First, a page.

The focus was on the new rules and this could be a big story in 2018.
To put it simply, the NFL is concerned more with player safety than any other issue.
With the alarming reality of concussions resulting in brain disease resulting in lasting
and tragic circumstances has put the future of the sport in question.
How many parents are directing their children to play sports such as soccer and lacrosse, rather than risk serious head injury in football? Time will tell, but the NFL is taking no chances in attempting to lessen a huge problem.
The incredible speed of the game, as it’s played today, makes one new rule imperative.
Any player leading with his helmet will be penalized 15 yards for unnecessary roughness and could face ejection. Lowering the head to make a tackle is no longer permitted.
Neither is a running back, or any offensive player will be allowed to lower his head and initiate contact with his helmet.
Same for tackles, guards and centers on the line of scrimmage.
When you see these kinds of plays in slow motion, they are obvious.
In real time, not so apparent.
So now, the head must be up, which is totally opposite of the way the sport has been taught and played since its beginning.
The idea, clearly, is to change the culture of how football will be played, starting with the youngsters.
But there have been questions from many players on many teams on how efficient this
rule can and will be officiated.
Judging from the early returns, it won’t be easy.
The other rule concerns the big question, what is a catch?
So many games have been decided by officials calls on interpreting what constitutes a reception by a player, and when is a pass incomplete?
Here is the explanation.
For a player to have made a legal catch, there are three parameters.
One, a player must have control. There can’t be movement, or juggling of the ball in his hands.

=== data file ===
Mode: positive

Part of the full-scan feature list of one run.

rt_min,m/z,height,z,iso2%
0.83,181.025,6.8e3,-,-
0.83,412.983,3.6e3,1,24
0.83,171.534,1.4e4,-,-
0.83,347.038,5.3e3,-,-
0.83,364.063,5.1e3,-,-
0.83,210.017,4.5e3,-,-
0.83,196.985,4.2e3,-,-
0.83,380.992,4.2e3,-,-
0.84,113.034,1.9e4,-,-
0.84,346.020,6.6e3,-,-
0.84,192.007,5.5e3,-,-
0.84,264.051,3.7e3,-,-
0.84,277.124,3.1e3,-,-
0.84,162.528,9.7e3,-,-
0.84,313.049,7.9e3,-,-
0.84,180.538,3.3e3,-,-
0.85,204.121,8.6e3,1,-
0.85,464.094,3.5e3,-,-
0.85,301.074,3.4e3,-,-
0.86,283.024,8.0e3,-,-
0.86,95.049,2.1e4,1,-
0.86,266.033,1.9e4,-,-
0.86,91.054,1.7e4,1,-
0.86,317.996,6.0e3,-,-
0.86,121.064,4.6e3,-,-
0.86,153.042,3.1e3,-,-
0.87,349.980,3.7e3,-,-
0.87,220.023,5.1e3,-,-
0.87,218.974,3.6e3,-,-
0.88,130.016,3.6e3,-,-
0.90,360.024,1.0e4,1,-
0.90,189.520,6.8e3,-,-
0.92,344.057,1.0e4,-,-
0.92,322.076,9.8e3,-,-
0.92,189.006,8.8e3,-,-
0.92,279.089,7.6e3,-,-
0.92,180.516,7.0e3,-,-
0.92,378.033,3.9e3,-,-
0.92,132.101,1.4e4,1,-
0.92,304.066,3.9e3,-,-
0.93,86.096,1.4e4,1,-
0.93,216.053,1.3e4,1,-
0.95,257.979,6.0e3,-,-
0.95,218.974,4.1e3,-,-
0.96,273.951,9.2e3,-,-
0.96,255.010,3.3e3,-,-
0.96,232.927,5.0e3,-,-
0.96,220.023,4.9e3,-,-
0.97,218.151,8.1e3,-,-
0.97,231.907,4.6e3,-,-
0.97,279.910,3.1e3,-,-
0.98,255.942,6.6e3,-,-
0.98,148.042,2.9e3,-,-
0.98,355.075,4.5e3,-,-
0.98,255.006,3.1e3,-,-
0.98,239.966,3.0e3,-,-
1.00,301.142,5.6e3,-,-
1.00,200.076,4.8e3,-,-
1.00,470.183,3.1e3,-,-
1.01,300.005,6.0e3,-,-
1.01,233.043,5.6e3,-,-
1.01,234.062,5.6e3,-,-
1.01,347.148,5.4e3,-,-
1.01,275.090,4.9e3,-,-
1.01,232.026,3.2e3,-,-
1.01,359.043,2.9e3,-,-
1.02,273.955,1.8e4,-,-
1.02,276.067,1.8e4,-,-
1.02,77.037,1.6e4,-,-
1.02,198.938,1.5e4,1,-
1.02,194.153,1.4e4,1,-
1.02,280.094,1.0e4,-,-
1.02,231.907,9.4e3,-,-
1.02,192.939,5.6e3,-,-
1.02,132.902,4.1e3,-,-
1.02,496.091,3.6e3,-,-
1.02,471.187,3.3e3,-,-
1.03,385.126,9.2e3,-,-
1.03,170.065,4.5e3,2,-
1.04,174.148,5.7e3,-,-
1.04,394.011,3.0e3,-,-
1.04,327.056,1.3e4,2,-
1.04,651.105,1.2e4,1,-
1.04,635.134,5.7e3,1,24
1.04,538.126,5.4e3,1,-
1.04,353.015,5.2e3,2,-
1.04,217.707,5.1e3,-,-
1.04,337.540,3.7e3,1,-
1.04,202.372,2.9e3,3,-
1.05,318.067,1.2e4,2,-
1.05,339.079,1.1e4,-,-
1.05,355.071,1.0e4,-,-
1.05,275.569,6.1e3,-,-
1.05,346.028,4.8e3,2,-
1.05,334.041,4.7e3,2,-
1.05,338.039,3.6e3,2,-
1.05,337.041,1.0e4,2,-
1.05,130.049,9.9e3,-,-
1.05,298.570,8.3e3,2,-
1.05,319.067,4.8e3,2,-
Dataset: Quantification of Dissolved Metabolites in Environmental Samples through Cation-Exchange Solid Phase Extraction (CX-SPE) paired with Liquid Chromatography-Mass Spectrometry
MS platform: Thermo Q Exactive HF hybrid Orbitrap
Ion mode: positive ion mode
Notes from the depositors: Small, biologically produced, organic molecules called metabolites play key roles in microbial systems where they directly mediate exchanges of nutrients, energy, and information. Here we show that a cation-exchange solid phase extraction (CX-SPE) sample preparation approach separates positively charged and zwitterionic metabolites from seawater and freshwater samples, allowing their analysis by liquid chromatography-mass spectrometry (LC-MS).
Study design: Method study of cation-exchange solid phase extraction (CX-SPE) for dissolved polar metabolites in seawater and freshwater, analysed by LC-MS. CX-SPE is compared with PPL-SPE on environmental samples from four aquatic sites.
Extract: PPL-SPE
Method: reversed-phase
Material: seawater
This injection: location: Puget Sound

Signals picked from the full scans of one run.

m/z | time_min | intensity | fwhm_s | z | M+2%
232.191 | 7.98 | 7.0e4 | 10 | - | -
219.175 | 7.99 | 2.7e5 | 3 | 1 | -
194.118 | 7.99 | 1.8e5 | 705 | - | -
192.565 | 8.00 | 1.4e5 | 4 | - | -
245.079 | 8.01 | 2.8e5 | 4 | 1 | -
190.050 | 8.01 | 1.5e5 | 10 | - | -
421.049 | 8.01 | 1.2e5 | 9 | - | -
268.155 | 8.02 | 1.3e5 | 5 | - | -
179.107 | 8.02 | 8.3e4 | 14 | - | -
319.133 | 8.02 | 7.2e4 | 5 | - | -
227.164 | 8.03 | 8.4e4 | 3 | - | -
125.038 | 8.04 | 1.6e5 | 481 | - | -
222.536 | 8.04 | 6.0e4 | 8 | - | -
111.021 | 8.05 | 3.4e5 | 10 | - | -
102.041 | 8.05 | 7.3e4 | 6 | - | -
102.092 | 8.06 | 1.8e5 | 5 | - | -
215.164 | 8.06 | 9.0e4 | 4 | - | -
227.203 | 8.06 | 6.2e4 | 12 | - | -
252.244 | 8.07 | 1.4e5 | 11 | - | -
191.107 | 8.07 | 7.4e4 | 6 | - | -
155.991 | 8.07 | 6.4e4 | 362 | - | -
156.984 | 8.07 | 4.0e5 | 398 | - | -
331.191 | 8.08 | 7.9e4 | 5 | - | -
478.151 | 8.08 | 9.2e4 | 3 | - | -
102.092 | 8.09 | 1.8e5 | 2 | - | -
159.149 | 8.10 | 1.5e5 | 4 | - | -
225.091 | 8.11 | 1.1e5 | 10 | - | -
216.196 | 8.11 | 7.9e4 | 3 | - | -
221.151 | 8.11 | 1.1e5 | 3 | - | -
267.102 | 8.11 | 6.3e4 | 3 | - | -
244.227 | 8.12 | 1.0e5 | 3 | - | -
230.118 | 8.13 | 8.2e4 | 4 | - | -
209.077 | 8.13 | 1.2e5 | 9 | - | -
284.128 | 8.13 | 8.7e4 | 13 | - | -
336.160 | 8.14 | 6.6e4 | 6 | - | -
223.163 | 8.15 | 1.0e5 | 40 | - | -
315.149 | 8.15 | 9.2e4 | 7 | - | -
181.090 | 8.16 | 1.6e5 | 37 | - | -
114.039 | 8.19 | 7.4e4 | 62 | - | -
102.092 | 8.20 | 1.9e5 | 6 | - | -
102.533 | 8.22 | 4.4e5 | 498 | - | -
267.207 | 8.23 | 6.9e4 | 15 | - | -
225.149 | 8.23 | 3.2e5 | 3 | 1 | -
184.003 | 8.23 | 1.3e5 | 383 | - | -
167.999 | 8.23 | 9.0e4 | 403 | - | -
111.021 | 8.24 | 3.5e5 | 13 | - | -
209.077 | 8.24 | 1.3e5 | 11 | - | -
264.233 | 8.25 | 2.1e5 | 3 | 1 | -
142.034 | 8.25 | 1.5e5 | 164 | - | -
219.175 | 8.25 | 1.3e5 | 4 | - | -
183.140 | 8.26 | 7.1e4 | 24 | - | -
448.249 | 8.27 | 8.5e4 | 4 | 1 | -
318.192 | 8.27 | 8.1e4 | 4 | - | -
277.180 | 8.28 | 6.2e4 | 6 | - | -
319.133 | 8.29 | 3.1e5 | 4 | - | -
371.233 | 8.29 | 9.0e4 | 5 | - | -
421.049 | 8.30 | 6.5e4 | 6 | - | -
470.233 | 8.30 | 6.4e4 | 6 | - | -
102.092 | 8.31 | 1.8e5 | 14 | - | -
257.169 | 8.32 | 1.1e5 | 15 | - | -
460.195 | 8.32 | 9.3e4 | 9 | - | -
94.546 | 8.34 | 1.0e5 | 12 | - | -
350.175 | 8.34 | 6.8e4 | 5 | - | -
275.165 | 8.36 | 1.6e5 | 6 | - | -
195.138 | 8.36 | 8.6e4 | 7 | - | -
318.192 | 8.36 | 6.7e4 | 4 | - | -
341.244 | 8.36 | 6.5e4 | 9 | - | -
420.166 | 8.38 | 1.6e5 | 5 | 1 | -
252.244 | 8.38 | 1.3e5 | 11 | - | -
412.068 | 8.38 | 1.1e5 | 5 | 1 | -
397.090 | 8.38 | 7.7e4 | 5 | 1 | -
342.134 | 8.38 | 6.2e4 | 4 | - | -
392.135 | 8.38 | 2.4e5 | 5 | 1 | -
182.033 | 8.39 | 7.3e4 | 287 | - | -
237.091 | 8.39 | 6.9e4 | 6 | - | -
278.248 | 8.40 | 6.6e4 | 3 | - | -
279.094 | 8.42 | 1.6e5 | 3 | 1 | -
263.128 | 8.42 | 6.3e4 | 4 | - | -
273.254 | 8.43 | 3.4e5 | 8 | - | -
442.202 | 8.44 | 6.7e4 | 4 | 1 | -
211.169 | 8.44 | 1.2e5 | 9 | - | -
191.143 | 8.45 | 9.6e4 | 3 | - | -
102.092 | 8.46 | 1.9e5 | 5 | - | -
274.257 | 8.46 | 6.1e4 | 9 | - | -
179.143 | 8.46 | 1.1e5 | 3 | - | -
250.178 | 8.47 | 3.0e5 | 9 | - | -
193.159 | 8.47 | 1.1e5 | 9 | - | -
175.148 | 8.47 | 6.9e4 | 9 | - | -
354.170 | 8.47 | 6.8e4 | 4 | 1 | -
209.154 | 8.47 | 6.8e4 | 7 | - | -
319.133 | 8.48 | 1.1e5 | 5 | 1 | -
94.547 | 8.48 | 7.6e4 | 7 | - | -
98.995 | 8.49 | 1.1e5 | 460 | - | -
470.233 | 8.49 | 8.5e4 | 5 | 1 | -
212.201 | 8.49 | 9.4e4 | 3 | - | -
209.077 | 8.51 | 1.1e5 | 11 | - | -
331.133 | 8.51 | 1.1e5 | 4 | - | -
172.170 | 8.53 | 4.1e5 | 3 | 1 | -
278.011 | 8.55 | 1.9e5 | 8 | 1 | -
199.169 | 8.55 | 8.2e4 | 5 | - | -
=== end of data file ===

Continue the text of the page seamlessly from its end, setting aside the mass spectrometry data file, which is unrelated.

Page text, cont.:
Two, he must have two feet on the ground, or a body part, such has a thigh, an elbow , a knee etc.
Three, the receiver must show an ability to make a football move, such as reaching with the ball, or attempting to run with it, etc. There has to be a third move. But control must be apparent.
There used to be standard corollary that the ground can’t cause a fumble.
That’s no longer the case. If a player with the ball falls without an opponent contacting him, the ground can indeed cause a fumble.
If those keenly interested in analyzing rules has a question or disputes this writing, please get in touch with anyone other than this reporter.
I am glad I don’t work on the sidelines wearing a striped shirt.
I honestly believe it is impossible to know all the rules, or even most of them
I am getting exhausted talking about this, so I will move on.
Finally, our Fox meetings was a celebration of 25 years of NFL coverage by the network.
I was proud to be part of the eight on-air broadcasters, who began in 1994.
There were many other behind-the-scenes personnel; producers and directors who also have been on the scene for a quarter-of-a-century.
To work for a company that promotes good will, and simply allows you to do your job without having to constantly look over your shoulder is rare indeed.
And greatly appreciated.
It was a great start to a new NFL season.